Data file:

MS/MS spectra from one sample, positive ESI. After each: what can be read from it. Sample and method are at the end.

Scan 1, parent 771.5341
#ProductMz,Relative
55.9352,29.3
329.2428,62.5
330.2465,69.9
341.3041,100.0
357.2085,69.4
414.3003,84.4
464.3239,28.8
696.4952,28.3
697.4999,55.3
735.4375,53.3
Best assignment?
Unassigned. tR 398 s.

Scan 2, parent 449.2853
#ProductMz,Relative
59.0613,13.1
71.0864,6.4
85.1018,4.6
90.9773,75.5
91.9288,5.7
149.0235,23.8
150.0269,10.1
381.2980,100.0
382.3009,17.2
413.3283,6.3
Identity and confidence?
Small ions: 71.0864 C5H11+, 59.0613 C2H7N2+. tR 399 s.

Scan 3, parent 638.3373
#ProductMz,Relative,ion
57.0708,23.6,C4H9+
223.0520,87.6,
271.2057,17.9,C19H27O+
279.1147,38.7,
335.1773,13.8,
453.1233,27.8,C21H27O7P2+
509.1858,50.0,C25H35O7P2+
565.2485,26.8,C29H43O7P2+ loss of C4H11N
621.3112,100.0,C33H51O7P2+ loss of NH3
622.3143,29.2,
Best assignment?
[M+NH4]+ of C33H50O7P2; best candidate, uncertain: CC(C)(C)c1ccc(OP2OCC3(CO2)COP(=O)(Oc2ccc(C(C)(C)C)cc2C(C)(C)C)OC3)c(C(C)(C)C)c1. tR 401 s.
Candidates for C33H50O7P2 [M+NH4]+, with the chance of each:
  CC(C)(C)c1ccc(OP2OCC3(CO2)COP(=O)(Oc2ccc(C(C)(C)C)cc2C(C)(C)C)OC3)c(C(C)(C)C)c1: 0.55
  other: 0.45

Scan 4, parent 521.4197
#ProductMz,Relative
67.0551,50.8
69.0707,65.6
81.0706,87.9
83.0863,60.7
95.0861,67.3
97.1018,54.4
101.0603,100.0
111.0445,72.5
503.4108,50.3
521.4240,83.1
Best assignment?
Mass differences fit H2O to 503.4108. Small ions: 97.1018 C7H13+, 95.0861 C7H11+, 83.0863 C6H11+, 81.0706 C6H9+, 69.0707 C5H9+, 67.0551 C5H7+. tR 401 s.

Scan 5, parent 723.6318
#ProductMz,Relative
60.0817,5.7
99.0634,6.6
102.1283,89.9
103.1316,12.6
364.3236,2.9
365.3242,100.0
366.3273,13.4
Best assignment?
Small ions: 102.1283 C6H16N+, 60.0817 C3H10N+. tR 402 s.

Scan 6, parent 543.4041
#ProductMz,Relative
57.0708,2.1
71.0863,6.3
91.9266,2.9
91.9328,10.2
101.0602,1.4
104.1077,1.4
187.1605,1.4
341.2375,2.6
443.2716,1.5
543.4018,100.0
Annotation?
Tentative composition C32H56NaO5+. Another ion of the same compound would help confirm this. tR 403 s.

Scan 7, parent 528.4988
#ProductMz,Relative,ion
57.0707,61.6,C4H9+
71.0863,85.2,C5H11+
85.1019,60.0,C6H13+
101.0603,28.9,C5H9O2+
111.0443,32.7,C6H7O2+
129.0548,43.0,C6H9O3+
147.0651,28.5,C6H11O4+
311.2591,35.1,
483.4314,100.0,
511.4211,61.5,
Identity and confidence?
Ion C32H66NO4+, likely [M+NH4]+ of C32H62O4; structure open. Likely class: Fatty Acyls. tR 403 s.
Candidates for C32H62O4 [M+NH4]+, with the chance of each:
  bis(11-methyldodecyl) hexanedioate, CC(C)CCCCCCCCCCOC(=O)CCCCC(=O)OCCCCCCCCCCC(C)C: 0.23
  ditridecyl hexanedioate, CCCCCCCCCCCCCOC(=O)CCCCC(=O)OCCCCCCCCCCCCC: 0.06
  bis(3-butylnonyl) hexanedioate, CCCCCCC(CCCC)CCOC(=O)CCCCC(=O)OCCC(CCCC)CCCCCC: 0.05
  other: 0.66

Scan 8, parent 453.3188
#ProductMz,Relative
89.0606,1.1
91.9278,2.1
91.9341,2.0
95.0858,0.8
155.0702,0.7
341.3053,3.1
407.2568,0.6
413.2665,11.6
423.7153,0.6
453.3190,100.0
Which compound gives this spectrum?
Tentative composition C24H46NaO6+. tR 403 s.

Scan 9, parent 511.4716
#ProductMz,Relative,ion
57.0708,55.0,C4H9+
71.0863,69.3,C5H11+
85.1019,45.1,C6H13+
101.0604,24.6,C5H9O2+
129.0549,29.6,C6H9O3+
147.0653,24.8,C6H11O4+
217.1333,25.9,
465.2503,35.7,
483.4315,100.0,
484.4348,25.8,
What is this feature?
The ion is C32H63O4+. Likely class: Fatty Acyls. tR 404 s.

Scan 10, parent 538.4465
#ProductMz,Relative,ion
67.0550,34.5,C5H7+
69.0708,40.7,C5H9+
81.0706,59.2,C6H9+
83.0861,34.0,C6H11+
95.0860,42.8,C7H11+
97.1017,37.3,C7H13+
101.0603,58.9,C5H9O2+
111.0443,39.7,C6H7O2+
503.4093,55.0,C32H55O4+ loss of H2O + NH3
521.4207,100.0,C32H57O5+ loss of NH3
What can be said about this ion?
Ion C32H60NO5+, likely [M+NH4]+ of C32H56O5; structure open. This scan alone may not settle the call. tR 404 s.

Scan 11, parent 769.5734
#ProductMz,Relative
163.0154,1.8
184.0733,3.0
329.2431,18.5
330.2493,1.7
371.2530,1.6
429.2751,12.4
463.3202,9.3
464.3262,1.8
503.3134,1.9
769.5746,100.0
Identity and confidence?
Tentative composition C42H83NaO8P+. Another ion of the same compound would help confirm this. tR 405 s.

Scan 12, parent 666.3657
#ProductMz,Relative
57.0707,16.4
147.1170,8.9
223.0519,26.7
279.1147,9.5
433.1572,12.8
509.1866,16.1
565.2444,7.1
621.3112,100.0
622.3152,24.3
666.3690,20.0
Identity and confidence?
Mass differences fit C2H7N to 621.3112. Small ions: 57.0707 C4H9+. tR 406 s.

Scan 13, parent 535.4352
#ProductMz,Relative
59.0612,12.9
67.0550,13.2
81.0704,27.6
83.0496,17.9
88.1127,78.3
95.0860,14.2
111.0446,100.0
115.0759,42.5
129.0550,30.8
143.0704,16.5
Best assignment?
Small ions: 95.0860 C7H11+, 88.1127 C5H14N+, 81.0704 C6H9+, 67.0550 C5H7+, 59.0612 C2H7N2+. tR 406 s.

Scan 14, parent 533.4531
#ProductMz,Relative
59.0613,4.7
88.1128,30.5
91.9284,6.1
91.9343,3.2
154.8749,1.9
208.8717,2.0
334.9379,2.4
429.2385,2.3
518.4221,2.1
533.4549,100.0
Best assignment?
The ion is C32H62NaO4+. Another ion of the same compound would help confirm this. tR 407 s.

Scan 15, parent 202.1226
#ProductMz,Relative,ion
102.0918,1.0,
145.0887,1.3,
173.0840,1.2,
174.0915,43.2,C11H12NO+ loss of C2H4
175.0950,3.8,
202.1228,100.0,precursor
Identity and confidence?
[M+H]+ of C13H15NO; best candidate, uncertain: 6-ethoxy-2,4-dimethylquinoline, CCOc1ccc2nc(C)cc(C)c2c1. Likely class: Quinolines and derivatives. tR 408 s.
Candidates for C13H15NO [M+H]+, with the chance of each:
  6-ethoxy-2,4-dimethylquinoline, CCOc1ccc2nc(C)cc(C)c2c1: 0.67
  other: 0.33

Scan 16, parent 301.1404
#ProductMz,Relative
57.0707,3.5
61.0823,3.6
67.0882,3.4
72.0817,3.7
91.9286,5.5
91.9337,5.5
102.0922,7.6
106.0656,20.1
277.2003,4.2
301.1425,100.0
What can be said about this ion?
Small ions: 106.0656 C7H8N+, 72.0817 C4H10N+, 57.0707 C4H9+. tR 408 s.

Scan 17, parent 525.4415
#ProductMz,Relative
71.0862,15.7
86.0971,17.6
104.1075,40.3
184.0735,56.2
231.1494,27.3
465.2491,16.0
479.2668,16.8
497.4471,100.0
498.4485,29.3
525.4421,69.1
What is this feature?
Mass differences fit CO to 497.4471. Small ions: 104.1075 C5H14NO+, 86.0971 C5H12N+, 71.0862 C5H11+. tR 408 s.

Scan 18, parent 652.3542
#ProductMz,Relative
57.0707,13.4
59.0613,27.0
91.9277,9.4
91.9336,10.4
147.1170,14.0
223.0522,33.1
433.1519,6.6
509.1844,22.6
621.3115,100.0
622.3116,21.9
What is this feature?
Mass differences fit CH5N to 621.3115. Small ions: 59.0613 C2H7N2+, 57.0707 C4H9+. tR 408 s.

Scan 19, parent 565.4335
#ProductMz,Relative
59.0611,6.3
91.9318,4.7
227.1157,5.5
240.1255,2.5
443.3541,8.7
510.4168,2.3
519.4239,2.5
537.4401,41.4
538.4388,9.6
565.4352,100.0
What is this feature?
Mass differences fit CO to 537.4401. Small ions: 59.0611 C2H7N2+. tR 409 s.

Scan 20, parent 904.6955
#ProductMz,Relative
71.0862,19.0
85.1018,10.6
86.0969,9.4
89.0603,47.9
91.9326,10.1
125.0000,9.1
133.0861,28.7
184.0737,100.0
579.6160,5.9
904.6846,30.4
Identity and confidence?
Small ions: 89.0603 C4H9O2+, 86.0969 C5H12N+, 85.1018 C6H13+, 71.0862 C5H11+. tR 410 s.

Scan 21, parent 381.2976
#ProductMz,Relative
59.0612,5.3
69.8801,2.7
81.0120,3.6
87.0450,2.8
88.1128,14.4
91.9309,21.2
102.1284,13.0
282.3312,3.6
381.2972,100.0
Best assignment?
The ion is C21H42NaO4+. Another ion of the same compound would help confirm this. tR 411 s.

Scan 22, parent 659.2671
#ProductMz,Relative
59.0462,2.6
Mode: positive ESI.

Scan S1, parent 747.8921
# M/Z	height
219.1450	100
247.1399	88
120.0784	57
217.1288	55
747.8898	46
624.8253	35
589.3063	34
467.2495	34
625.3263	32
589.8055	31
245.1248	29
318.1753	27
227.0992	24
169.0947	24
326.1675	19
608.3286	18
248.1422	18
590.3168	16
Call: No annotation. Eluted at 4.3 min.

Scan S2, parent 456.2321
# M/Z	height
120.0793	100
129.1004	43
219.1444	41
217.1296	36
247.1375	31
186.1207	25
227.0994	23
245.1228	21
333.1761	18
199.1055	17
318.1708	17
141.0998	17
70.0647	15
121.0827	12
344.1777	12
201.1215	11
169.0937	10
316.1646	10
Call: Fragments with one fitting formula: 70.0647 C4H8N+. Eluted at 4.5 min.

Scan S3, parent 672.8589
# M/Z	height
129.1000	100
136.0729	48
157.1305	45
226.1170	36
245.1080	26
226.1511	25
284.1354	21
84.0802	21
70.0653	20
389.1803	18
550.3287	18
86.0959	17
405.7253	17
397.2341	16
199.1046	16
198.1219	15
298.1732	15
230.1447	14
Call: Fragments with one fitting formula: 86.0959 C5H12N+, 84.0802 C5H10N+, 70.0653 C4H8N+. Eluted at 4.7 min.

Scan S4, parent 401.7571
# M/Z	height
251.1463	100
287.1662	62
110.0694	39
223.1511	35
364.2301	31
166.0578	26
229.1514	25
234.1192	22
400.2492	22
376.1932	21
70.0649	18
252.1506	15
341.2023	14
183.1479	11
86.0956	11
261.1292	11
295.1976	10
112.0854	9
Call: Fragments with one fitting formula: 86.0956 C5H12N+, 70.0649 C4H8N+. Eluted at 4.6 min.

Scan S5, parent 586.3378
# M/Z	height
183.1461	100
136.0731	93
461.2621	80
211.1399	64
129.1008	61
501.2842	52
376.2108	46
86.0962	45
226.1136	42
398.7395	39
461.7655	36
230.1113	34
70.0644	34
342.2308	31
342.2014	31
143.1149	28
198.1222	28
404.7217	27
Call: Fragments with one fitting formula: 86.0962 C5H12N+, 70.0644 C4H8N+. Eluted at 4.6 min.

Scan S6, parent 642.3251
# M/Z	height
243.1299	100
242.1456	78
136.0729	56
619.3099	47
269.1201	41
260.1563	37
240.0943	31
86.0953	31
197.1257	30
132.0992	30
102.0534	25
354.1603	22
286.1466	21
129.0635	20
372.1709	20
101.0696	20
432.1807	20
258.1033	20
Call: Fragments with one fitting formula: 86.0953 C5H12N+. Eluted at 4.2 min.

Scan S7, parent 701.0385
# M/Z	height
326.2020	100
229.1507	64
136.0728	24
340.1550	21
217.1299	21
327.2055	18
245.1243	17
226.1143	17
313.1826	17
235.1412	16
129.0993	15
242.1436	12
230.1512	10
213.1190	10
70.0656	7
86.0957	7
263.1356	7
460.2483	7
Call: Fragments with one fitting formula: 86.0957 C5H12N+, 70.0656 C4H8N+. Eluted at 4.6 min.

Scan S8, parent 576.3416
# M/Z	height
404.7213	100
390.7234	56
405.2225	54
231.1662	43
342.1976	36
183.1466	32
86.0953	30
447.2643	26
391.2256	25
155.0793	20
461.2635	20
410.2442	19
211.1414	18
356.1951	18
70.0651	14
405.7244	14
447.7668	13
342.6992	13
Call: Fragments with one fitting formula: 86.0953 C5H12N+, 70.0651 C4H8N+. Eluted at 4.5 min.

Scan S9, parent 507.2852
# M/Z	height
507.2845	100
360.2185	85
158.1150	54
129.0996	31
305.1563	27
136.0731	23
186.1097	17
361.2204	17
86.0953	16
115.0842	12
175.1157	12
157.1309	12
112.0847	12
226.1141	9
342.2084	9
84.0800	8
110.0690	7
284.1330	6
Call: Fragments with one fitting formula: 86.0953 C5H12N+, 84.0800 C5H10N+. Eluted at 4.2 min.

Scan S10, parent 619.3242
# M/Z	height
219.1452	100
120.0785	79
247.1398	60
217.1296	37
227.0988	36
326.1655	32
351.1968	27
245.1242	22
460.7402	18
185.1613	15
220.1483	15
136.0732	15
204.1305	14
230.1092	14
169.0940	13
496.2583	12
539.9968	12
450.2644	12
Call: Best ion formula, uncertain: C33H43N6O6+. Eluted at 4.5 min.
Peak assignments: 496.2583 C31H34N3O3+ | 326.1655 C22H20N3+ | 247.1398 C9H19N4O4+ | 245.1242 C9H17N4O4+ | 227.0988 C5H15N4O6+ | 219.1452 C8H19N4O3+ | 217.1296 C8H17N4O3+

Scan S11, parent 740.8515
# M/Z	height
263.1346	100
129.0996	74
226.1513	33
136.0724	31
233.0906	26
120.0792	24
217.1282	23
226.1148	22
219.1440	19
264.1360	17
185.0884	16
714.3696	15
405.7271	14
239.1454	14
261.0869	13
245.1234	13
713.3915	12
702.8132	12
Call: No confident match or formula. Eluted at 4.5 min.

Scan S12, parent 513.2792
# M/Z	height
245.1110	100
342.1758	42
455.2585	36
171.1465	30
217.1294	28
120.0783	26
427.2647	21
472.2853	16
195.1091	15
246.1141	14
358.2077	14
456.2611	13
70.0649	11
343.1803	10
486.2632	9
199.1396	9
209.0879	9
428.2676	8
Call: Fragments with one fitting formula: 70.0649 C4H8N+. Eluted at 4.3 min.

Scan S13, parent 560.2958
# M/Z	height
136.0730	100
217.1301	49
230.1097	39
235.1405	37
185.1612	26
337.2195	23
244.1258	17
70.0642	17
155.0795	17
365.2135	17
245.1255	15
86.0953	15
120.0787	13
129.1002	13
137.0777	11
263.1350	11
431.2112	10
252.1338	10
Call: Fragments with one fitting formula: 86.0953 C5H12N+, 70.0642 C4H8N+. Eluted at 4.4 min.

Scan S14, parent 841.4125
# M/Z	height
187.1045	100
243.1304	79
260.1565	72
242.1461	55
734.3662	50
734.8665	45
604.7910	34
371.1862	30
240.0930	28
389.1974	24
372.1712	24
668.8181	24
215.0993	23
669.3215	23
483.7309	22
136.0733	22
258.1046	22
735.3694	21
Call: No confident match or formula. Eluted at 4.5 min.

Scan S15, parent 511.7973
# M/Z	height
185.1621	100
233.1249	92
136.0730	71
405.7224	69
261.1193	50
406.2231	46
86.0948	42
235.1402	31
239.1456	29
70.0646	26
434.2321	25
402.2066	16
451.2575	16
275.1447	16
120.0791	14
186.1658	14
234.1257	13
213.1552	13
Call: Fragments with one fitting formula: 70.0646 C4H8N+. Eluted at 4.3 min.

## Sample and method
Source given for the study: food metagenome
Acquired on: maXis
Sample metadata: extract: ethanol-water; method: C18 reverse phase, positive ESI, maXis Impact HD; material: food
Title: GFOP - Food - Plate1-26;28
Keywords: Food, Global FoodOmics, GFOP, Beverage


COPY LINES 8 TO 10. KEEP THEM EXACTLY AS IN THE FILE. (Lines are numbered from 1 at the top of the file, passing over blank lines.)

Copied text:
357.2085,69.4
414.3003,84.4
464.3239,28.8